The quality of a life depends on the extent to which the living succeeds in expressing nature physically.  In the perfect deterioration of corporeality, as experienced by the present Western World, the last means of its renewal remains the pain that comes from nature, which can no longer be grasped in life and roars over the body in wild streams. Nature itself is totality, and the movement down into the unfathomable of total vitality is destiny. The movement up from this unfathomable is art. But because total vitality in art has its only conciliatory effect, every other form of expression must lead to annihilation. The portrayal of the total vitality in life causes fate to end in madness.

The portrayal of the total vitality in life causes fate to culminate in madness. That is because all living reactivity is bound to differentiation, of which the body is the primary instrumentality. This differentiation is critical. The body is an instrument for differentiating the vital reactions, and it is only at the same time detectable when the mind is healthy. All mental activity can be localized in a rarified manner just as the old anthroposophy did, for instance as we find in the analogy of the body with the macrocosm. One of the most significant instances of  the rarified body in sensation.  The zone of sensations shows most clearly the variability to which it is subjected as a function of nature. If nature changes, the bodily sensations change.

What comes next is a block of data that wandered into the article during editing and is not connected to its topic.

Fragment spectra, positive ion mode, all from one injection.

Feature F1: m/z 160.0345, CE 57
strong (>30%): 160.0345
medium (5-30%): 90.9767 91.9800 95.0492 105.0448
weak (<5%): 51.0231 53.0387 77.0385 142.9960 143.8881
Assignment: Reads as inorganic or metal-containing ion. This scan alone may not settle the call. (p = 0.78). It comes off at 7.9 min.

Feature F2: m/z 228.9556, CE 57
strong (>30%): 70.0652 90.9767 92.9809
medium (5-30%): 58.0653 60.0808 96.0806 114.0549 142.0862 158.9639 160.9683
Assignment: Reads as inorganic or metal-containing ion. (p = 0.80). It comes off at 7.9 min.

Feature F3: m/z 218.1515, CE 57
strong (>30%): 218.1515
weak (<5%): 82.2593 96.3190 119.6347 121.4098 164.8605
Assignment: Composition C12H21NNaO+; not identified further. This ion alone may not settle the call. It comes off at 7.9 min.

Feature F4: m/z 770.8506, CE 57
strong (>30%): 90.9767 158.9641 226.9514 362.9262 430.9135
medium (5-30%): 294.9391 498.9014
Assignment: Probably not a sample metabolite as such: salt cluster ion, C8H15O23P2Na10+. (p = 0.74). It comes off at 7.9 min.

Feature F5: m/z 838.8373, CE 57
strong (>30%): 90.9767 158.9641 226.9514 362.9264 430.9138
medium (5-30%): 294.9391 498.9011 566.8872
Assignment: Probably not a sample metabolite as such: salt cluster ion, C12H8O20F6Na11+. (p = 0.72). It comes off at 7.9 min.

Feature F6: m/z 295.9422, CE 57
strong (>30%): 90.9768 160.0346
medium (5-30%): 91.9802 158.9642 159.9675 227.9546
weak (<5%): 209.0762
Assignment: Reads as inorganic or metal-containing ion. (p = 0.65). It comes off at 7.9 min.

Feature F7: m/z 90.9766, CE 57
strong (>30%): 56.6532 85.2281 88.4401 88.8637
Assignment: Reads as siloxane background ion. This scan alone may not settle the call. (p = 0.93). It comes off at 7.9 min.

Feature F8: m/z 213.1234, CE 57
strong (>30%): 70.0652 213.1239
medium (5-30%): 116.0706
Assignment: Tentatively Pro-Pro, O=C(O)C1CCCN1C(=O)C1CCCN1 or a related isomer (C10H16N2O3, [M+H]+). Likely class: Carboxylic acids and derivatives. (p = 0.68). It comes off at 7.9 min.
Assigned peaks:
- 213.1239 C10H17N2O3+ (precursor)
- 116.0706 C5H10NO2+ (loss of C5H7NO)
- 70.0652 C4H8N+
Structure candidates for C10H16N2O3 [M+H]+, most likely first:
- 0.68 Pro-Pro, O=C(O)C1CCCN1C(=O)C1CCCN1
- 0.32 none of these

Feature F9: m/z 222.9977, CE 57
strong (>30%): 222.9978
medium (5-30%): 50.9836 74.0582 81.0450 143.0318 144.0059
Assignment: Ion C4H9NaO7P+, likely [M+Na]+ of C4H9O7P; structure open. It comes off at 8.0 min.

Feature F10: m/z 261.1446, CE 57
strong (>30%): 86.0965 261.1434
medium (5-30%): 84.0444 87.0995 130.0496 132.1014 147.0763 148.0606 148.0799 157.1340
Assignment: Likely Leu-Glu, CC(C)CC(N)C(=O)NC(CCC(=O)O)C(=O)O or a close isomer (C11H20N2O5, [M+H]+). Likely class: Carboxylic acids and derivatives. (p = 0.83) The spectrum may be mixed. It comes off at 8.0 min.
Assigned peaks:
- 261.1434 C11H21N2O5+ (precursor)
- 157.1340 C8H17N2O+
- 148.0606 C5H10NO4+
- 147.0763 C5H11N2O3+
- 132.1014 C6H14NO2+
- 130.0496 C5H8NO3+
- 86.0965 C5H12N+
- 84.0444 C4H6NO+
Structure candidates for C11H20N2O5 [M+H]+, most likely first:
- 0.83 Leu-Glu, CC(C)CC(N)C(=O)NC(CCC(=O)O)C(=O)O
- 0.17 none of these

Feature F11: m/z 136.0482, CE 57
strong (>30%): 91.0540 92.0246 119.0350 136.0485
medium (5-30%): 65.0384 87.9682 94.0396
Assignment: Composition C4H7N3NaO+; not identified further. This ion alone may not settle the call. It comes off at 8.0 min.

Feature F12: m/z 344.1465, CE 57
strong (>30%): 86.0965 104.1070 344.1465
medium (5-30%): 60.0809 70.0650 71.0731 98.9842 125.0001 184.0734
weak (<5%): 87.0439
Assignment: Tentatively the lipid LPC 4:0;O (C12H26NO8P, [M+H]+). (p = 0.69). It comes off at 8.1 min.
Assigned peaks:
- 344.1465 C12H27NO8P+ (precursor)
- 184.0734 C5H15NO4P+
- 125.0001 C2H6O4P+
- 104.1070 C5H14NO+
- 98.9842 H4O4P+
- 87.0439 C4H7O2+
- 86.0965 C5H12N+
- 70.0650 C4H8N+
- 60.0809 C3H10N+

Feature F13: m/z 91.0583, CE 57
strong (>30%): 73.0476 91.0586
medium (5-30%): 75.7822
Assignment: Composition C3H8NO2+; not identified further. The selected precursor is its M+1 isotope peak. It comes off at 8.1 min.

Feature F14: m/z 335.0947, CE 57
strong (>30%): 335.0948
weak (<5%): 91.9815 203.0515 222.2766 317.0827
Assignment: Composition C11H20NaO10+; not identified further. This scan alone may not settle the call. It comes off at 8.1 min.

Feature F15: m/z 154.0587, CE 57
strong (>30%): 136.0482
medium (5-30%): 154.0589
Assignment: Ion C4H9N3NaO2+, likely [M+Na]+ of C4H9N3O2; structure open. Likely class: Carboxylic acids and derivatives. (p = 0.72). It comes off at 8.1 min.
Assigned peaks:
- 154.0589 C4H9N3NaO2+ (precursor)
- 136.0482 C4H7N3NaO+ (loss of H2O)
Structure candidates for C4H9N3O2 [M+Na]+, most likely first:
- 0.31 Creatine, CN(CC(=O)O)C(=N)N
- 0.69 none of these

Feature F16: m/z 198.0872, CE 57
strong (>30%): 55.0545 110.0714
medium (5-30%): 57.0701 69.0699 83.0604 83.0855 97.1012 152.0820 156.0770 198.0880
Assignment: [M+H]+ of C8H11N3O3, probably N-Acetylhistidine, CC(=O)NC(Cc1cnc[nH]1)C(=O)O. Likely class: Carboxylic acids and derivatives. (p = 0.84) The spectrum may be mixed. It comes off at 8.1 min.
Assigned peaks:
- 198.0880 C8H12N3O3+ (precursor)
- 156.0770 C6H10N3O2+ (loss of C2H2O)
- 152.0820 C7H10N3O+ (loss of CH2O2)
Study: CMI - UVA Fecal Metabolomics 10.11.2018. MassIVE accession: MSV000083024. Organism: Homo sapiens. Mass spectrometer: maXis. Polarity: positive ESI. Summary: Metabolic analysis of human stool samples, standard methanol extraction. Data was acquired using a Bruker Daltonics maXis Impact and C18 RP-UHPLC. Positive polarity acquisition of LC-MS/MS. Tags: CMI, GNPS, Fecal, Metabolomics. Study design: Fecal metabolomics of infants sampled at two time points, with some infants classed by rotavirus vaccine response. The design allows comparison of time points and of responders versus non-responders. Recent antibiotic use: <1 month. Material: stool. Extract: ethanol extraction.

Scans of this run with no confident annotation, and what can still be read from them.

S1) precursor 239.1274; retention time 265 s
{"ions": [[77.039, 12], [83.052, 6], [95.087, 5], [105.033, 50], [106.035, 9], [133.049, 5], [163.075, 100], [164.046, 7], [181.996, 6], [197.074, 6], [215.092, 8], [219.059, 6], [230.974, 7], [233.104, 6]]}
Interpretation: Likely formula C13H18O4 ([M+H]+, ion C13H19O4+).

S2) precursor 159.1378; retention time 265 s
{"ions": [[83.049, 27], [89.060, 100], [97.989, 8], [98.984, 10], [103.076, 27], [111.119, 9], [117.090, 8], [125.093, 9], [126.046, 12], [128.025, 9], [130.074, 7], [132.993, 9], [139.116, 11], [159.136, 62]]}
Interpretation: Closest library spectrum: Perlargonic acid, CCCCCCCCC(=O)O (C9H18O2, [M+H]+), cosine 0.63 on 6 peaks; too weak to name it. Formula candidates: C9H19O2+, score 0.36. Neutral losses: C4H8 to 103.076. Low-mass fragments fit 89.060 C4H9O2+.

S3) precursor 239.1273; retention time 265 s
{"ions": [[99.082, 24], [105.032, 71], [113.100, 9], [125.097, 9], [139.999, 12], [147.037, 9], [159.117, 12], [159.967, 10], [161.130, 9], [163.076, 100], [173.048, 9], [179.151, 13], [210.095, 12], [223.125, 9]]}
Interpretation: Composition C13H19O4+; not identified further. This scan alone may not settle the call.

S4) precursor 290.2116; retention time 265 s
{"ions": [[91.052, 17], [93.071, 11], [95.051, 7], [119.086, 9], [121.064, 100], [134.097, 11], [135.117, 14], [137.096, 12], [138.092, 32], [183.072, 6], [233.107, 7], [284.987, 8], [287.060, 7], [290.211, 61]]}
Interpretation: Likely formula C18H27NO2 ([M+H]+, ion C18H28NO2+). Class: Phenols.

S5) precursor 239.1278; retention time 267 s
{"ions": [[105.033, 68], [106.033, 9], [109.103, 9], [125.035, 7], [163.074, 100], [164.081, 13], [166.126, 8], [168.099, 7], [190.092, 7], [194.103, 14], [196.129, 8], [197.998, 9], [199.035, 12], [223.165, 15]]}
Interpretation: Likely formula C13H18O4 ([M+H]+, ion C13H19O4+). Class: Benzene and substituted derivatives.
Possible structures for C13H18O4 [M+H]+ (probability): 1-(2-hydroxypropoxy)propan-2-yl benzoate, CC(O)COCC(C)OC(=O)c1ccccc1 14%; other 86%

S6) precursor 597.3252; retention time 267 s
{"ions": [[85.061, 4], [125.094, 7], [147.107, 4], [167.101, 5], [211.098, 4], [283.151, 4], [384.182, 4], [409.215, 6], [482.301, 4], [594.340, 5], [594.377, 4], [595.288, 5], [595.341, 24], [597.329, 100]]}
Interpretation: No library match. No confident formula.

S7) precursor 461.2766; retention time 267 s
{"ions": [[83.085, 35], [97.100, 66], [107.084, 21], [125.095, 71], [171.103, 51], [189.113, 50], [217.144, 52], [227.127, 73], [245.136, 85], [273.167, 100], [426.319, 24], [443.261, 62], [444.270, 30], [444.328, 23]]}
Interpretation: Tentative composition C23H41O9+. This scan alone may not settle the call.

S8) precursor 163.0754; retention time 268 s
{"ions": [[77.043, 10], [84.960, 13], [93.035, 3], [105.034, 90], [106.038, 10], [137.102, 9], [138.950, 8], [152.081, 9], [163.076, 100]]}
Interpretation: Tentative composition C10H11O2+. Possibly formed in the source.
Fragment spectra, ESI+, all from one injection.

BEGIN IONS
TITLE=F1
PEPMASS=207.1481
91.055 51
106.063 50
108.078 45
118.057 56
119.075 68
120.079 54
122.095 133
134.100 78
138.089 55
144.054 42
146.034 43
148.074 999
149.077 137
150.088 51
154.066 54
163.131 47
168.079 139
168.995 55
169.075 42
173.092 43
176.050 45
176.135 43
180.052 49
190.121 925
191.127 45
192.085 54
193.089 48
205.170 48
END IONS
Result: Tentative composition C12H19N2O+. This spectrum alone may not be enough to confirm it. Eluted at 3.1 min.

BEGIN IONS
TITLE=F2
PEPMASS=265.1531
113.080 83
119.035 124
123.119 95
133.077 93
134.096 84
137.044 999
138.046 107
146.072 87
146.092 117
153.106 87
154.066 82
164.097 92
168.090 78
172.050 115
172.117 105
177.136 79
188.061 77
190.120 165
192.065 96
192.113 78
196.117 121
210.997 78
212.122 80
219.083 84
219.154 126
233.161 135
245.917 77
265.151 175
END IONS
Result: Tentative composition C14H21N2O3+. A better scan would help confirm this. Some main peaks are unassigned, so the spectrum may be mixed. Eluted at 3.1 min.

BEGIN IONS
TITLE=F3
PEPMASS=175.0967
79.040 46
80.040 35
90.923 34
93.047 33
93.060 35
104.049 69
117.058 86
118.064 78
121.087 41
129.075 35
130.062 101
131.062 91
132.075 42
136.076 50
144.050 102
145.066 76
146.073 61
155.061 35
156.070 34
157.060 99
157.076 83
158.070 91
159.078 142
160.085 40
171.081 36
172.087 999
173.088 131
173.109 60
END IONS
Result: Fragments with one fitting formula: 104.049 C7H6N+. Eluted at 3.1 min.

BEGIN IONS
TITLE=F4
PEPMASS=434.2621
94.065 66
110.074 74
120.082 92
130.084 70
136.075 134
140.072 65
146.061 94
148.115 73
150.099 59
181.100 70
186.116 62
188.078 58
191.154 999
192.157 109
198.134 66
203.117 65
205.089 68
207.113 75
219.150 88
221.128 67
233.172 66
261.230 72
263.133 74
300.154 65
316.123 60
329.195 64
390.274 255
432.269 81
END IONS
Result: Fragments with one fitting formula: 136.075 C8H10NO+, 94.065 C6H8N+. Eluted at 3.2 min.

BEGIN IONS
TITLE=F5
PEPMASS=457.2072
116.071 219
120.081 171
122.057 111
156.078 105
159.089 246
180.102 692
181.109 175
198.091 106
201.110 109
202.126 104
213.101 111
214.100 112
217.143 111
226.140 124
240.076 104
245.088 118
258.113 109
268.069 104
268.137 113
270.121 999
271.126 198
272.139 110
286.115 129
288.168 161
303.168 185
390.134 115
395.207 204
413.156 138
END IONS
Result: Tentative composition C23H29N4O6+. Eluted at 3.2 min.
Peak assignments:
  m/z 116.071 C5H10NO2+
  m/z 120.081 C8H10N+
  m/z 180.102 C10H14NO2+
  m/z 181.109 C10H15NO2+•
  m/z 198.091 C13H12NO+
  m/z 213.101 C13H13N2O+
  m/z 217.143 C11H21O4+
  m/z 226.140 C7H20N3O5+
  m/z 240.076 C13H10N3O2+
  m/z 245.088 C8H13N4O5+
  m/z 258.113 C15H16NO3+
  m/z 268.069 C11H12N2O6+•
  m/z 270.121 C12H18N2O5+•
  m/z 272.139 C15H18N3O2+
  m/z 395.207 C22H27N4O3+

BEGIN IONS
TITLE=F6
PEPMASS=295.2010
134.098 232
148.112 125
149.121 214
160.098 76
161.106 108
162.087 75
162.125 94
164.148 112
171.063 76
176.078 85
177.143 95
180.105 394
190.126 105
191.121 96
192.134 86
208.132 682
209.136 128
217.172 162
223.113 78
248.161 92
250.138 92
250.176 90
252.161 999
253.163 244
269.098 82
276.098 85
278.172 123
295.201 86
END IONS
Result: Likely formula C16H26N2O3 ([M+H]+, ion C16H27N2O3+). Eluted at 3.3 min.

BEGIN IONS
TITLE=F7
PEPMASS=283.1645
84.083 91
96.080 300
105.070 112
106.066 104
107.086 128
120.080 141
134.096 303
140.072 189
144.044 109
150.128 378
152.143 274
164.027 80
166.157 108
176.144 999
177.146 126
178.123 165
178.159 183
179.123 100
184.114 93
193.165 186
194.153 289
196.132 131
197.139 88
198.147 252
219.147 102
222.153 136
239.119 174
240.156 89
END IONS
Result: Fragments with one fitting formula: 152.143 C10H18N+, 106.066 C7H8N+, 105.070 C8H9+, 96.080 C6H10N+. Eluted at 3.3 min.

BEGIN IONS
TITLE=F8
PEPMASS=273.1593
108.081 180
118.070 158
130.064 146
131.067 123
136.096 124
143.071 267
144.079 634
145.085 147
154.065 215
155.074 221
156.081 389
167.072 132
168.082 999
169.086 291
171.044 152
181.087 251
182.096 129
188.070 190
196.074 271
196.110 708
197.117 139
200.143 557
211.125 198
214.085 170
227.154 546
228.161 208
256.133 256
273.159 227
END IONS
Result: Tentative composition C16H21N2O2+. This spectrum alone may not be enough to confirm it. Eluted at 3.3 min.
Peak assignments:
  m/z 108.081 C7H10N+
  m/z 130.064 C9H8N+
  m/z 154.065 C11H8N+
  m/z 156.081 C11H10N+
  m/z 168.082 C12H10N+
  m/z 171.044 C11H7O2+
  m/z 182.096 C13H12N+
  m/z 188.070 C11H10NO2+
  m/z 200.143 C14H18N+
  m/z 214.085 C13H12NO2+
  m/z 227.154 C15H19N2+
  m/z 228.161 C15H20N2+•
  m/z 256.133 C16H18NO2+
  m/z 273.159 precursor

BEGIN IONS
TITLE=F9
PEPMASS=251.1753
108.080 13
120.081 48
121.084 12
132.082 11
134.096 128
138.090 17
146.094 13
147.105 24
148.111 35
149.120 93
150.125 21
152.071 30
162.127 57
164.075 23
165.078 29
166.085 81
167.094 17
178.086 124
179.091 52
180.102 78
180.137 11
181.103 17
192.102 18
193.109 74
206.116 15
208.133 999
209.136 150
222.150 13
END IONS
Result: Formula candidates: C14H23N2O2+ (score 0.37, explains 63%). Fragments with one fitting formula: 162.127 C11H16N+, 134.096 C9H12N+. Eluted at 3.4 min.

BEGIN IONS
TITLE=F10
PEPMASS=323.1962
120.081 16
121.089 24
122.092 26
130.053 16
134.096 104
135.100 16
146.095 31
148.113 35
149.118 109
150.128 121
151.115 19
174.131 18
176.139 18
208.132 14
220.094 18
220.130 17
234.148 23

The body is also a moral instrument. It is created to fulfill the commandments. After it was established at the creation. Even its sensations denote how far they deprive the body of its duty or its ability to act on its convictions.